Liam- I use a Fuji X-Pro2 for digital and a Leica MP for film shooting. 35mm is my favorite focal length for both. A 35mm lens is wide enough to capture everything I need in a scene and has little or no distortion. 

Anshul-  What top three things you keep in your mind while out there shooting?

Liam- The first thing is to be open to the reality of the situation you are presented with and not to try and force something that isn’t there. Secondly, if you want to capture real life then go to places where people are being themselves and hanging out. Avoid places where people are just walking on their way to somewhere.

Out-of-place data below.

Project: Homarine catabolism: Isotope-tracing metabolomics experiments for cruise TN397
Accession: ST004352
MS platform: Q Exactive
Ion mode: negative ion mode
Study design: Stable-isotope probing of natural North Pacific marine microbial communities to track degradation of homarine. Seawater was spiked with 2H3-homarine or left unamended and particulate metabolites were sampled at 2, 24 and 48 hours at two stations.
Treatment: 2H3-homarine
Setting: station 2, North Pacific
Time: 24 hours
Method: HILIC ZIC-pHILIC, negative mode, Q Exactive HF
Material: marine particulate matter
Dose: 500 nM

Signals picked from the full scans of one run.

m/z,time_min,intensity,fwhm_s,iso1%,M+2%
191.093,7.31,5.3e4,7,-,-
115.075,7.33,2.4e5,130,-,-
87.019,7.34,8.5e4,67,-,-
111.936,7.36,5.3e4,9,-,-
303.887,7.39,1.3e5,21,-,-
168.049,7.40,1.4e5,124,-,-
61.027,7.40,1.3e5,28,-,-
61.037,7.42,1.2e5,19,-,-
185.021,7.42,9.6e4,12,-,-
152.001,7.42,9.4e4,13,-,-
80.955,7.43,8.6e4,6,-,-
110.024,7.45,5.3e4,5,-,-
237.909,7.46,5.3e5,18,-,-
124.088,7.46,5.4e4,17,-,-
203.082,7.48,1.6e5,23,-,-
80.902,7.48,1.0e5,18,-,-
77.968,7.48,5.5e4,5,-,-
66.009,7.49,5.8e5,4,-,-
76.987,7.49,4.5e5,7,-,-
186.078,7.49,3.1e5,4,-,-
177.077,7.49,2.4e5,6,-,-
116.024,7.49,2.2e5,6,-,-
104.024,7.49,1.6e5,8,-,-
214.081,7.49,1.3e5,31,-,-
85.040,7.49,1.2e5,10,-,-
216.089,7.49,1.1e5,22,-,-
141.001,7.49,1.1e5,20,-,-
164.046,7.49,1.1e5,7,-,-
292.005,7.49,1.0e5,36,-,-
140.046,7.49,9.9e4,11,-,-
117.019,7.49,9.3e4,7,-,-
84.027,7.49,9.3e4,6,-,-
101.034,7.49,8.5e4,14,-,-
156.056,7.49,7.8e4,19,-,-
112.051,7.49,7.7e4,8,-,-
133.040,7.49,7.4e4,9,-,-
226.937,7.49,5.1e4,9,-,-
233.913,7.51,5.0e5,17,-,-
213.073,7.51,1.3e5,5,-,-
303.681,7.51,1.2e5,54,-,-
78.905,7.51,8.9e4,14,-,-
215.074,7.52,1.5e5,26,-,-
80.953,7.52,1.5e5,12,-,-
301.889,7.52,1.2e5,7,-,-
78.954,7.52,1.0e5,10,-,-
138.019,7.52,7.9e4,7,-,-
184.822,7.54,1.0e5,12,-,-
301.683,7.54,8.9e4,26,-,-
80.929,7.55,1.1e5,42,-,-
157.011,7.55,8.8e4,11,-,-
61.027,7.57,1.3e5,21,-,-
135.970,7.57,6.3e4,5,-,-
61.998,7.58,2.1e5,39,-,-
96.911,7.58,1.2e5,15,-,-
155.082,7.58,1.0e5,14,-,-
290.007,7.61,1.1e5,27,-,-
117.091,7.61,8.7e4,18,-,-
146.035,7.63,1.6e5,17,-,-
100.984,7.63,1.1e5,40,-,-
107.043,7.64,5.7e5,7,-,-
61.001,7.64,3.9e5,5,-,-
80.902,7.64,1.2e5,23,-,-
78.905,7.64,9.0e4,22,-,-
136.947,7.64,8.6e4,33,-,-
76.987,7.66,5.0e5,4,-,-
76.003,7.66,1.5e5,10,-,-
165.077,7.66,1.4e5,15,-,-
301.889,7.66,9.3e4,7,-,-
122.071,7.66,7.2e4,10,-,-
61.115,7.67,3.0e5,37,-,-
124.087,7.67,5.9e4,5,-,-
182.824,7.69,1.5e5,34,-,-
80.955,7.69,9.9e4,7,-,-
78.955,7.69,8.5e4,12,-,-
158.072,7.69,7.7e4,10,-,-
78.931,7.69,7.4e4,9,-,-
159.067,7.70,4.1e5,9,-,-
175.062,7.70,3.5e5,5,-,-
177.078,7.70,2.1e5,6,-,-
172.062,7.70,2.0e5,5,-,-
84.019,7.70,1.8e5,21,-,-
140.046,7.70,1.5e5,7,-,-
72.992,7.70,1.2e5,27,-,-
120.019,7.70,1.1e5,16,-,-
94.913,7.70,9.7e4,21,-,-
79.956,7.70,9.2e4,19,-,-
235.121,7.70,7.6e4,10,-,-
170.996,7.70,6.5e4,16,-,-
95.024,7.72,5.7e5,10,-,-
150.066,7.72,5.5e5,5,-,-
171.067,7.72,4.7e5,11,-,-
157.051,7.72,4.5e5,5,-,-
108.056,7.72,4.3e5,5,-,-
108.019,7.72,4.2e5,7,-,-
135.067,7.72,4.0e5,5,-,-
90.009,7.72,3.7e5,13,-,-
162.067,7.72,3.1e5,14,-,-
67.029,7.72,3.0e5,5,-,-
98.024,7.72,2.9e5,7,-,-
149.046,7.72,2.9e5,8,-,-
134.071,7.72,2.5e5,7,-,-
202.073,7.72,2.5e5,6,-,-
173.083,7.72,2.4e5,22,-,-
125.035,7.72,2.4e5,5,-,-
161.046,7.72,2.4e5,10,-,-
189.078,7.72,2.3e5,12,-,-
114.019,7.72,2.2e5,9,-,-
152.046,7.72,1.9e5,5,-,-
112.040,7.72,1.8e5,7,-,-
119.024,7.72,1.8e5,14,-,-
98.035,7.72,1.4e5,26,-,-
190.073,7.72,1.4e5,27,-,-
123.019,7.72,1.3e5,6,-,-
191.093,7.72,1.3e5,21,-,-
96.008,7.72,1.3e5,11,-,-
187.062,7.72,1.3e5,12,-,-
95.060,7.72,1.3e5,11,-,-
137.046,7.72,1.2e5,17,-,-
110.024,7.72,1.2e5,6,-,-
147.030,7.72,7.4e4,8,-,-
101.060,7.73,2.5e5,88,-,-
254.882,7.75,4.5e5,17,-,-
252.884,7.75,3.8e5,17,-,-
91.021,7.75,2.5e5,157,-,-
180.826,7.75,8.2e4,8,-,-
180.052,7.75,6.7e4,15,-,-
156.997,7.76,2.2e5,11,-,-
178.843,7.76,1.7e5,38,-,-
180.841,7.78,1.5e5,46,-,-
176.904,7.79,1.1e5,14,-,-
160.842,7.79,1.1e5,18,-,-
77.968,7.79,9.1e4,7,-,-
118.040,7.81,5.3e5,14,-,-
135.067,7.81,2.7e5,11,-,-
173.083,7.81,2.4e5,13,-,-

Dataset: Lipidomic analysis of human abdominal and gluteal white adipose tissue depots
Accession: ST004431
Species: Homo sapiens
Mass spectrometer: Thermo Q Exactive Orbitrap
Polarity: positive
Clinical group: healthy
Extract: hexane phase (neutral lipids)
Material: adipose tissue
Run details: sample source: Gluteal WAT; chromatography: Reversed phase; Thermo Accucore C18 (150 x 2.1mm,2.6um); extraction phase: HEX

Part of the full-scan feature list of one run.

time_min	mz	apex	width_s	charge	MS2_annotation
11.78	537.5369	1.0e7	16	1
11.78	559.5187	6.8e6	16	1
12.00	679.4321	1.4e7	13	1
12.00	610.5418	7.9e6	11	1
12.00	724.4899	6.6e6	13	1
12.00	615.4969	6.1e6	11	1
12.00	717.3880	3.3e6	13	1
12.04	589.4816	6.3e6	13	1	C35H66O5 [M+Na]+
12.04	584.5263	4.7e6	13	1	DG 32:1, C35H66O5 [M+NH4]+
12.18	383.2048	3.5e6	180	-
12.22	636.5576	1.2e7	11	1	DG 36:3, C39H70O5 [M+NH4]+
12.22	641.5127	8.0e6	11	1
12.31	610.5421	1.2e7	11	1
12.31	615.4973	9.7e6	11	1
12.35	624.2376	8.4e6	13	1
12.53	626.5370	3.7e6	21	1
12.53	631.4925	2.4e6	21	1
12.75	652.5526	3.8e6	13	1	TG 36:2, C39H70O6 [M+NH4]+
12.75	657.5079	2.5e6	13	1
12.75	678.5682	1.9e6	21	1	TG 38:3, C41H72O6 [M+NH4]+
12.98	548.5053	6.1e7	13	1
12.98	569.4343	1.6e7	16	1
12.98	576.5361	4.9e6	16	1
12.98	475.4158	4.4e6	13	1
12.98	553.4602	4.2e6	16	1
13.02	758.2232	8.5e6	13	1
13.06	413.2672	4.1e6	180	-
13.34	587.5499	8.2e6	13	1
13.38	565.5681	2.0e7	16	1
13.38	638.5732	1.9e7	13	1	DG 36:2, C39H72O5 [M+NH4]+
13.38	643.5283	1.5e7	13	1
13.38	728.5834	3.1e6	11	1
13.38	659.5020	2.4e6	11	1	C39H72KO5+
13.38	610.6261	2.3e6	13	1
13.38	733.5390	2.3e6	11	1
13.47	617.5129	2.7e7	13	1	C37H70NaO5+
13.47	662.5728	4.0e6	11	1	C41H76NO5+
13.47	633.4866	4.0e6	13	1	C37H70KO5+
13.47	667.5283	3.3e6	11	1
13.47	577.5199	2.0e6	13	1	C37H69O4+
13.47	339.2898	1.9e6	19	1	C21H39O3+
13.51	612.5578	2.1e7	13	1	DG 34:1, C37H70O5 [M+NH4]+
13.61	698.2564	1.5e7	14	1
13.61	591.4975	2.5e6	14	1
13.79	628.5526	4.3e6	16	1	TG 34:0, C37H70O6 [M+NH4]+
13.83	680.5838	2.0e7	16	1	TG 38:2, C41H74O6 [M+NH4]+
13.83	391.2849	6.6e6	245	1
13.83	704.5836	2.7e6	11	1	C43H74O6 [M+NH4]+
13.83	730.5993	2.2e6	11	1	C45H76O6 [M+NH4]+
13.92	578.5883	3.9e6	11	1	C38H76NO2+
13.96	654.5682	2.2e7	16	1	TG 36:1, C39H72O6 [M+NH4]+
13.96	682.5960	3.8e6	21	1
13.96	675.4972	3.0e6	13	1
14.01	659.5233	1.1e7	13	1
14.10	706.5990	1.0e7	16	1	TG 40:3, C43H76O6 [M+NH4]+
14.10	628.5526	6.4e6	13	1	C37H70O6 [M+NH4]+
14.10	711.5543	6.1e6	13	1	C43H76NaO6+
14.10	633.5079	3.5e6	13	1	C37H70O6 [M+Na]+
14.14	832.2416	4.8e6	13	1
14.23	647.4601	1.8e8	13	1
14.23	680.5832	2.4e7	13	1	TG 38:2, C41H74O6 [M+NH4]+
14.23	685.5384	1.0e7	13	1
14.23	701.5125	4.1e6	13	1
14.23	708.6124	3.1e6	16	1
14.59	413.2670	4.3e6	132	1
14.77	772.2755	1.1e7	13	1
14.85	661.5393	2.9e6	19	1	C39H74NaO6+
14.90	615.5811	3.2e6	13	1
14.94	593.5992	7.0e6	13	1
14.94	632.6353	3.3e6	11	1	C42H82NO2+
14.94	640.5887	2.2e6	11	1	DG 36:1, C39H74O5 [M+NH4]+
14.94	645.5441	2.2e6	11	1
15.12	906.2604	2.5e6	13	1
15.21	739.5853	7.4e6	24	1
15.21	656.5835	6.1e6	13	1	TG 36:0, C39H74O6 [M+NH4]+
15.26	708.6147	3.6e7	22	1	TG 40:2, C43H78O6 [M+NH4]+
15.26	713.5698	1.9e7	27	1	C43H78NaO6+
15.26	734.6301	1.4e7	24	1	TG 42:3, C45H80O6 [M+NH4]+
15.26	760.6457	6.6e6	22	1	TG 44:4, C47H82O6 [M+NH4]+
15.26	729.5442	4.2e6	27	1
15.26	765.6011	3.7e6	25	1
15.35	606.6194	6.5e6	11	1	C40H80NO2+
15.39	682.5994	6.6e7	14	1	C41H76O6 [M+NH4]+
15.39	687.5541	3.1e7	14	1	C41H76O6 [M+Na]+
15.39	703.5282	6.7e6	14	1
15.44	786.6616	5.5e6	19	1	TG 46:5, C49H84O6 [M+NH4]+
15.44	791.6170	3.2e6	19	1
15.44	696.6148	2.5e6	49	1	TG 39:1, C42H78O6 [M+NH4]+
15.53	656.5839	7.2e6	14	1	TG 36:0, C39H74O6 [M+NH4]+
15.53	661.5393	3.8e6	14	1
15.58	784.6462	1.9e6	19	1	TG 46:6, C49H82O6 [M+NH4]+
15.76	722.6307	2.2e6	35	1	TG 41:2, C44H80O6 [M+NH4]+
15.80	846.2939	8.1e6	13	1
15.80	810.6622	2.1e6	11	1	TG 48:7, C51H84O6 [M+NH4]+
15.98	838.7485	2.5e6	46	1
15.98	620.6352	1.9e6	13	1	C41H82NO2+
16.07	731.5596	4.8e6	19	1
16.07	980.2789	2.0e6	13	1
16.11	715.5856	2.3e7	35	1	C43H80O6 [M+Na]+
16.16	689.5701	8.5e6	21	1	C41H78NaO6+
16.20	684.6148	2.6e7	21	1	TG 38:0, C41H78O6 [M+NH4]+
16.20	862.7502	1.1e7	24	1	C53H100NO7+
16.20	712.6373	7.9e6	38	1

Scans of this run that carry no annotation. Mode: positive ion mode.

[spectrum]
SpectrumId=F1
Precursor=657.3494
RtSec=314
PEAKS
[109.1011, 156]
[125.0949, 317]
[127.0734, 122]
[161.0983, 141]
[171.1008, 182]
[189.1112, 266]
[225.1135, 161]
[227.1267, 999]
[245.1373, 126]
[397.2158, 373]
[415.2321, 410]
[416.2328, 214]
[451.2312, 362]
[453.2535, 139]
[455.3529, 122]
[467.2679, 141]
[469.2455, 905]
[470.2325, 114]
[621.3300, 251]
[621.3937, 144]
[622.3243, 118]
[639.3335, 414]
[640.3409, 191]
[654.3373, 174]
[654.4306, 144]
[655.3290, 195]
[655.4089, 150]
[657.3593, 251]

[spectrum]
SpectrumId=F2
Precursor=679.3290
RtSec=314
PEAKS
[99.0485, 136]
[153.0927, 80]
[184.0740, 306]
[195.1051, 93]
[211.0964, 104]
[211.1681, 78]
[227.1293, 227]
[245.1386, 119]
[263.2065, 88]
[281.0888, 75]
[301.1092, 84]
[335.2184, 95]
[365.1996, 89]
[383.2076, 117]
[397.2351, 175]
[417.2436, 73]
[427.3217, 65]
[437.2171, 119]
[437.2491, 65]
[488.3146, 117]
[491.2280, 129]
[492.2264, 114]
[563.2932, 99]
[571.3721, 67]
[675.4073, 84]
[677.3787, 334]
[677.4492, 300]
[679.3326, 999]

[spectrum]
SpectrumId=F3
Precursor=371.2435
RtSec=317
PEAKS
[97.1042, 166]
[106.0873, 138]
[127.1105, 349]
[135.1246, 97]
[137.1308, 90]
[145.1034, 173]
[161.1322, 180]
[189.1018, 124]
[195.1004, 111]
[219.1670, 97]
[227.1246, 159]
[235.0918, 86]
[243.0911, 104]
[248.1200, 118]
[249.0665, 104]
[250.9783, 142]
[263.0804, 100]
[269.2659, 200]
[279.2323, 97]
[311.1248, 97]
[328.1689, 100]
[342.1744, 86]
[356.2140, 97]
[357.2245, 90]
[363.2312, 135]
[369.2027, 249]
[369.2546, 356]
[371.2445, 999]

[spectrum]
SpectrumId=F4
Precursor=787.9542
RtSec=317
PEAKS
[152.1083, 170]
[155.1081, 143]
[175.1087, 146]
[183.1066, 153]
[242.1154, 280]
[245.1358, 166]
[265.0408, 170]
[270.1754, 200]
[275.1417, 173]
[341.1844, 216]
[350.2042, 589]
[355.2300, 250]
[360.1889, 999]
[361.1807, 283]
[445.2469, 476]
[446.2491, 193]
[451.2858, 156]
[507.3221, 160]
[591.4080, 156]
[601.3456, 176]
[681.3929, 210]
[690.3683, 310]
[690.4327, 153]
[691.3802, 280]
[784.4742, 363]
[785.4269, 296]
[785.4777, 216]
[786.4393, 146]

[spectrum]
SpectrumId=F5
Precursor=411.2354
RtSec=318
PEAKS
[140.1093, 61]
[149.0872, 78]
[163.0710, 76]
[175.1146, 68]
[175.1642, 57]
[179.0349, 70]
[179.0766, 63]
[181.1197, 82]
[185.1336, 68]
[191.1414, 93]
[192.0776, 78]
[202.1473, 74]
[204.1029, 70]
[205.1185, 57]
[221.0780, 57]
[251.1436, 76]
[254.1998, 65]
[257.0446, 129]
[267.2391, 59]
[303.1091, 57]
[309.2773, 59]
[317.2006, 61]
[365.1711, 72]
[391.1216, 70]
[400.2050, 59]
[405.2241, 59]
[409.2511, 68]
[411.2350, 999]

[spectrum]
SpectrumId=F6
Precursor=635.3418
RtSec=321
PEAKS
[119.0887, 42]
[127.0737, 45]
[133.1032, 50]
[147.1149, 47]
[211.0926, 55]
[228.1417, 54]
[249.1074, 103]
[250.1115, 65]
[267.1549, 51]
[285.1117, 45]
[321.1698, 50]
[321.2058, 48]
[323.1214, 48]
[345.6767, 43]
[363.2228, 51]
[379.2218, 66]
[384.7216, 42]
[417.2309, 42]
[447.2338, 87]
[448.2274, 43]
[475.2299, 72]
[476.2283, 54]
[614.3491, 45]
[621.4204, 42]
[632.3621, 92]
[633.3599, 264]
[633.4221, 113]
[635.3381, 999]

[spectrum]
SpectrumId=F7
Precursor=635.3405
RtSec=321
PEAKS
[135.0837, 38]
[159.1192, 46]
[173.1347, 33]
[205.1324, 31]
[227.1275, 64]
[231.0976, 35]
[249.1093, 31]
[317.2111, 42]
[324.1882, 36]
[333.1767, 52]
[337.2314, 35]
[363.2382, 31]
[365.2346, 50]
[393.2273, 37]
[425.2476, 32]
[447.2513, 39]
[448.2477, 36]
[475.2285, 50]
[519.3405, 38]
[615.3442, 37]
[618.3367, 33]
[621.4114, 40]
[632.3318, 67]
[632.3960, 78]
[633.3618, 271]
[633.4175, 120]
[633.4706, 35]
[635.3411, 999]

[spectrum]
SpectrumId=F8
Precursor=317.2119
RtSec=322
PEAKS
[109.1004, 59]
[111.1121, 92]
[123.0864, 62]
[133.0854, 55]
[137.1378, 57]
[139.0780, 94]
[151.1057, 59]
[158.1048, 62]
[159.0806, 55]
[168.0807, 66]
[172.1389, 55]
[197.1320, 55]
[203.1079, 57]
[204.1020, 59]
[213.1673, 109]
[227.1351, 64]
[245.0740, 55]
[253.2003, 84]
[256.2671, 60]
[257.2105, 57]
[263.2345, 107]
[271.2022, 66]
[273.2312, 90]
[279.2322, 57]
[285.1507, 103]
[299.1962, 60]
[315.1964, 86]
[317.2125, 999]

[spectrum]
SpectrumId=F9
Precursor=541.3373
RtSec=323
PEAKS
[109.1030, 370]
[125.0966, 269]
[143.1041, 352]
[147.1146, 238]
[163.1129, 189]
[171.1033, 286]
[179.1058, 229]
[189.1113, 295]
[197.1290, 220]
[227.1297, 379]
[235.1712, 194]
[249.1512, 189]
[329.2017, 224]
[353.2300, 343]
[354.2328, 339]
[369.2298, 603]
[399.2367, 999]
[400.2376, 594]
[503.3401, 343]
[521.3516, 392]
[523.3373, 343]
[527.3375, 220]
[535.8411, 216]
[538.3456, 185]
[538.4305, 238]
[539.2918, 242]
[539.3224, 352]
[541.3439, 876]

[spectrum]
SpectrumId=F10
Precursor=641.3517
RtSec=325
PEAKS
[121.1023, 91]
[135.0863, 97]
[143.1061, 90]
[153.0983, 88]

Lastly, to smile and have fun. People may not speak the same language, but everyone understands a smile!

Anshul- What advice do you want to give the beginners who are starting their journey in photography and specifically SP?

Liam- Leave your preconceived ideas and plans at the door as for me the great tragedy of any creative situation is that somebody has got it so perfected in their own mind that they don't leave any room for spontaneity. If you've given it that much thought beforehand then at best it will never be as perfect as you imagined and at worst might be entirely inappropriate for the personalities of the people in front of you. Feel the moment and take your shot, not someone else’s. 

Shoot for yourself and keep your self-worth internal; don’t have it wrapped up in the opinions of others.

You can see more of Liam’s work here.